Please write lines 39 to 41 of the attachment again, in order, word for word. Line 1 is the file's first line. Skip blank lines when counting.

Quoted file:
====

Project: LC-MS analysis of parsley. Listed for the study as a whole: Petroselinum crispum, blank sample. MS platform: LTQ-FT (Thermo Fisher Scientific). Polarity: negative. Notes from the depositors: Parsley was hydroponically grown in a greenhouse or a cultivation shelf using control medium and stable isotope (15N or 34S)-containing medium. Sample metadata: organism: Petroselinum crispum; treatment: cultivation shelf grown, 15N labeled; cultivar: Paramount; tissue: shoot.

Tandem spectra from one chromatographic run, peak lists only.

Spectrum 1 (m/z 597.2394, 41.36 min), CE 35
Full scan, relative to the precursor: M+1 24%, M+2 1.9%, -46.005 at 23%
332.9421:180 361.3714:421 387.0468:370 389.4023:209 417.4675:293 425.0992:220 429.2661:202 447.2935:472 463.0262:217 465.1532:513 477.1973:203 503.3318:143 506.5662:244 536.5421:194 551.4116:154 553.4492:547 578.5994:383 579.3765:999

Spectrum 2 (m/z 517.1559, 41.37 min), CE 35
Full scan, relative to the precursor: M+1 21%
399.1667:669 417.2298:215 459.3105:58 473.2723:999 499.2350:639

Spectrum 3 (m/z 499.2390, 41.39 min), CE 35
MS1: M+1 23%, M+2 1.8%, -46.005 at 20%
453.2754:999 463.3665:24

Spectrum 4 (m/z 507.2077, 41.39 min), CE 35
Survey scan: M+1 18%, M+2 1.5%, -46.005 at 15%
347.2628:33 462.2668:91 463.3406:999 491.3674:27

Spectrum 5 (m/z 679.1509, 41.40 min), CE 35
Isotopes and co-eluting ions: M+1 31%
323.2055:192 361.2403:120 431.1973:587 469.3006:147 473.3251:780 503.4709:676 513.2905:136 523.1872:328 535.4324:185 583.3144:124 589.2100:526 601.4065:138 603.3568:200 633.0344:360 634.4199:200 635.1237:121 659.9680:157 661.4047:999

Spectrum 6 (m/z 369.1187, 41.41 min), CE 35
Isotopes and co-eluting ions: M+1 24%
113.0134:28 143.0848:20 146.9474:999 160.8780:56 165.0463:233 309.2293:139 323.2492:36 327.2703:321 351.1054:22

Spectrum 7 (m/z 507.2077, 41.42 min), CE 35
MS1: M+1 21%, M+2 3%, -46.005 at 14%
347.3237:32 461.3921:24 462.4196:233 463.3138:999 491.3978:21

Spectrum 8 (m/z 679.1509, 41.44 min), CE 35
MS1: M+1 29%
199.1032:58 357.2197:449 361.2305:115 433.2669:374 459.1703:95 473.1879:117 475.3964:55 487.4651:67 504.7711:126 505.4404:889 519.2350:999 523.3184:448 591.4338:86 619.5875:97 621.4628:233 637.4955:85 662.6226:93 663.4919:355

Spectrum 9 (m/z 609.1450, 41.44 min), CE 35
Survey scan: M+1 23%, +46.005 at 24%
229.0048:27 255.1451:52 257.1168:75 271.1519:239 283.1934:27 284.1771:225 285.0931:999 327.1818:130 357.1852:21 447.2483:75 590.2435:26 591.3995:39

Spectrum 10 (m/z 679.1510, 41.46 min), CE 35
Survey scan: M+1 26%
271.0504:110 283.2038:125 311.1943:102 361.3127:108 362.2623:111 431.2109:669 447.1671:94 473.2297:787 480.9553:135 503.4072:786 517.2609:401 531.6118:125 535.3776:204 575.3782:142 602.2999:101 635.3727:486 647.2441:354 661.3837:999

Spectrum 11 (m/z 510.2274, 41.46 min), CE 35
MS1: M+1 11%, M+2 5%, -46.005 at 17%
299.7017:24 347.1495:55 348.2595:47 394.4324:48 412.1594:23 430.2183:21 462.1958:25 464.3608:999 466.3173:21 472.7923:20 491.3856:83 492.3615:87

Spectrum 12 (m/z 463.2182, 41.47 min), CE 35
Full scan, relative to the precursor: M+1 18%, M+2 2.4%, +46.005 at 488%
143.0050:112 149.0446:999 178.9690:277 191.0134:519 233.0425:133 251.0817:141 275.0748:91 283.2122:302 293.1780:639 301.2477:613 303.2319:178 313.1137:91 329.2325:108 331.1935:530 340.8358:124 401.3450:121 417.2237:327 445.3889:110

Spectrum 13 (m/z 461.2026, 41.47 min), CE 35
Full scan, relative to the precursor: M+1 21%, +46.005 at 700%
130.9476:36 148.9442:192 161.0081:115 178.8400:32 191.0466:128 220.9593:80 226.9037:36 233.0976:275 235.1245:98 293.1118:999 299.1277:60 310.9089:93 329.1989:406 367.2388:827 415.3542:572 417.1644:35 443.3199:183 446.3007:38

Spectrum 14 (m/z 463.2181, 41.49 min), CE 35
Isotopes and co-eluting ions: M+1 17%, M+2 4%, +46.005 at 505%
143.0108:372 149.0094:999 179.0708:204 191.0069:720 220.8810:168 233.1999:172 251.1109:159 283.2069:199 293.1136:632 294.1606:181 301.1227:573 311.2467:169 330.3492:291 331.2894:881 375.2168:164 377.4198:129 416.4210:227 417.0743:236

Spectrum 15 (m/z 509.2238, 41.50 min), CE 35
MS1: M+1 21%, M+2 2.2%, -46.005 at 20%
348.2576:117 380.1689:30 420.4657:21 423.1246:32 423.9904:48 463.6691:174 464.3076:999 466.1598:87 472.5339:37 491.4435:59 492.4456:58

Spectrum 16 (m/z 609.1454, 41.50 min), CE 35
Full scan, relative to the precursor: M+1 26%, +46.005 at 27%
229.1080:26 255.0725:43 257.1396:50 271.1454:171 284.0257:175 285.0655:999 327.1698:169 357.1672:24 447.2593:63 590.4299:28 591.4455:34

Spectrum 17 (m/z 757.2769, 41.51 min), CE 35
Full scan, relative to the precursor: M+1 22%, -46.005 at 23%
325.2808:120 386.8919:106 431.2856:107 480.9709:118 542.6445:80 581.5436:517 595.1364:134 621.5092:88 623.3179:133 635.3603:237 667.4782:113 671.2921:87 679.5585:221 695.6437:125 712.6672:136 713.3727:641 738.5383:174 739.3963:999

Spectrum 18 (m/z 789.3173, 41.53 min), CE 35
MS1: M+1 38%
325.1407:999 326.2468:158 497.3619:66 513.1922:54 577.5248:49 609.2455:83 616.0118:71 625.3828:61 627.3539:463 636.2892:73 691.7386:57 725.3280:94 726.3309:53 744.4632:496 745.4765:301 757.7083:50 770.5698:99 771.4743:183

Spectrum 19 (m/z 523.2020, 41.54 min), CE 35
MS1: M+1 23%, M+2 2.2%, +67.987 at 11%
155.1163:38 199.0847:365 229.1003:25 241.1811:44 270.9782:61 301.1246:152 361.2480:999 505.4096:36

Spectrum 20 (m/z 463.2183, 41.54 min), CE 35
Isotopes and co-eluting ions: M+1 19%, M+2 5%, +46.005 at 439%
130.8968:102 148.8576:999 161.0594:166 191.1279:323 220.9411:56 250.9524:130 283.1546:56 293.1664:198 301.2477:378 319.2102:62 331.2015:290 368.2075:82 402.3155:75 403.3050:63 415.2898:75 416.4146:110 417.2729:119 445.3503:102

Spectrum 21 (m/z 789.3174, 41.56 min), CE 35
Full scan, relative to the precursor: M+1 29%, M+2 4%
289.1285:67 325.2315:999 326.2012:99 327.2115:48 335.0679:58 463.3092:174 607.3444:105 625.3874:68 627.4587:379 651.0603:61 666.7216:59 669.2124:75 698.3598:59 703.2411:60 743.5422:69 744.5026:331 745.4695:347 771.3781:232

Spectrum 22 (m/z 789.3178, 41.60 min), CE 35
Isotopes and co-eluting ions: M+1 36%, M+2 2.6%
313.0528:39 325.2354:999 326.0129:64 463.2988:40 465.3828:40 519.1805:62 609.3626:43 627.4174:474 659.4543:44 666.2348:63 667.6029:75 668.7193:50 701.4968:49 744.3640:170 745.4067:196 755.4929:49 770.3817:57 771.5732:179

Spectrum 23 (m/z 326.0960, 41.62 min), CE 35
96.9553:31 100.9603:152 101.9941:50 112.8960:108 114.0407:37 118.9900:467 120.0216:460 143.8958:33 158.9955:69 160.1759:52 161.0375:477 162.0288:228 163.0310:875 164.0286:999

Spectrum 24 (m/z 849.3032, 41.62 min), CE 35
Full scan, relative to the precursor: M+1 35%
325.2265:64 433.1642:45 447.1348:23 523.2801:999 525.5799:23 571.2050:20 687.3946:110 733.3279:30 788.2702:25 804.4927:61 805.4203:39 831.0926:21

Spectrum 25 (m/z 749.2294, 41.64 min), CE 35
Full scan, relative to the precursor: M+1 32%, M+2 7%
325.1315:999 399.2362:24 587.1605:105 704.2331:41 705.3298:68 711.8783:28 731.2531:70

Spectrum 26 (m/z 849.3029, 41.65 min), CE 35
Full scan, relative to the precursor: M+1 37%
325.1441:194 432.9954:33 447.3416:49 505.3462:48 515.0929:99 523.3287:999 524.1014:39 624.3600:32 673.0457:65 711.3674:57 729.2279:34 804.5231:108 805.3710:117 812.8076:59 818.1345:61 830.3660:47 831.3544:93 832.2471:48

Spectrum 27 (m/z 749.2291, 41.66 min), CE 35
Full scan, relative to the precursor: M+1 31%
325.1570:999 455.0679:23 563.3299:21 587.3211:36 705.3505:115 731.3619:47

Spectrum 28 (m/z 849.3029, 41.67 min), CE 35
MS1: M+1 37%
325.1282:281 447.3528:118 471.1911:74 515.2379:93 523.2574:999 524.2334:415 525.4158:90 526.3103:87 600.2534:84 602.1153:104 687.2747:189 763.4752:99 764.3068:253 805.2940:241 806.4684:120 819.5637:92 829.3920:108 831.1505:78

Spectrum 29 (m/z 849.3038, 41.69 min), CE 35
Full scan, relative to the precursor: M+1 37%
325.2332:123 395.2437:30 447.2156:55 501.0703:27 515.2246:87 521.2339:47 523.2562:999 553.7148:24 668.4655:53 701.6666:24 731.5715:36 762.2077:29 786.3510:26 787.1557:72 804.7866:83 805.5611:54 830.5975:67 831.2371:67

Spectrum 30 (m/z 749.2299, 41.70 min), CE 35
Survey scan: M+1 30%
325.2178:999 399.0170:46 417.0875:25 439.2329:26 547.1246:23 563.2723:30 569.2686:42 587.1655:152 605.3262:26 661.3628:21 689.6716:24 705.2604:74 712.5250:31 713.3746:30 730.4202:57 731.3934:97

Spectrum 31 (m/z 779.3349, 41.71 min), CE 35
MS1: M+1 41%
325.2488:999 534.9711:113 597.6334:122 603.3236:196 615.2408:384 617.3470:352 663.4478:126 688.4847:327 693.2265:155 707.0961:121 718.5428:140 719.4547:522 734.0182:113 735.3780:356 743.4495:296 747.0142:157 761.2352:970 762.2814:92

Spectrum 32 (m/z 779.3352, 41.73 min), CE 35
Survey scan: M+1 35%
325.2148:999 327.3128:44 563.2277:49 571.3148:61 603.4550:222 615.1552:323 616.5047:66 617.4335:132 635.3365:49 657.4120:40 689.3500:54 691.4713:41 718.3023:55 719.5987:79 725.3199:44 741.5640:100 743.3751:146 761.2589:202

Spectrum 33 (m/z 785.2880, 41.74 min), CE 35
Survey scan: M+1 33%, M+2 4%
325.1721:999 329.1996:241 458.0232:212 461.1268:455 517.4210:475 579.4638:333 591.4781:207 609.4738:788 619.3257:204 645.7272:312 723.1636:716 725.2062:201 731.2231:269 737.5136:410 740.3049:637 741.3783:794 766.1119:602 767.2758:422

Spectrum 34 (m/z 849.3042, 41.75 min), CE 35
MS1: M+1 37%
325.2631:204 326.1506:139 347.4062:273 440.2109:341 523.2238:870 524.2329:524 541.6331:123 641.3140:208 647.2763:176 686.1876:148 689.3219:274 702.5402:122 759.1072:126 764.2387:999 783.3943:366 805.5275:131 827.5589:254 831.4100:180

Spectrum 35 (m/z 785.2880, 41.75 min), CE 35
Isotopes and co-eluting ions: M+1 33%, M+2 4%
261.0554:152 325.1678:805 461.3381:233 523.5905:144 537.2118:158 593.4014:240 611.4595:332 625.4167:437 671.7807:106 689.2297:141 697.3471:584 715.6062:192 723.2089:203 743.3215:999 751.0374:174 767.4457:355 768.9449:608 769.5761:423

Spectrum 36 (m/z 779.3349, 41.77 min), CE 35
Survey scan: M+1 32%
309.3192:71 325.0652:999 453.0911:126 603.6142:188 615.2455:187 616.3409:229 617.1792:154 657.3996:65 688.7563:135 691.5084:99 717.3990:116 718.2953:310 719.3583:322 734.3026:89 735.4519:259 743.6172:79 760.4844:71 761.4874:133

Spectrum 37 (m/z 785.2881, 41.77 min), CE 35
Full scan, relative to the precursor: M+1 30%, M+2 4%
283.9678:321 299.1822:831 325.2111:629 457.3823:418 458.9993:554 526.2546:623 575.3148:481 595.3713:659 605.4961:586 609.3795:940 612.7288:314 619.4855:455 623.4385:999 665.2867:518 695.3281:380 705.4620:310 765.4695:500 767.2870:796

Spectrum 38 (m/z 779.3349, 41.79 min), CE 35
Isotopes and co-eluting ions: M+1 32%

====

Spectrum 13 (m/z 461.2026, 41.47 min), CE 35
Full scan, relative to the precursor: M+1 21%, +46.005 at 700%
130.9476:36 148.9442:192 161.0081:115 178.8400:32 191.0466:128 220.9593:80 226.9037:36 233.0976:275 235.1245:98 293.1118:999 299.1277:60 310.9089:93 329.1989:406 367.2388:827 415.3542:572 417.1644:35 443.3199:183 446.3007:38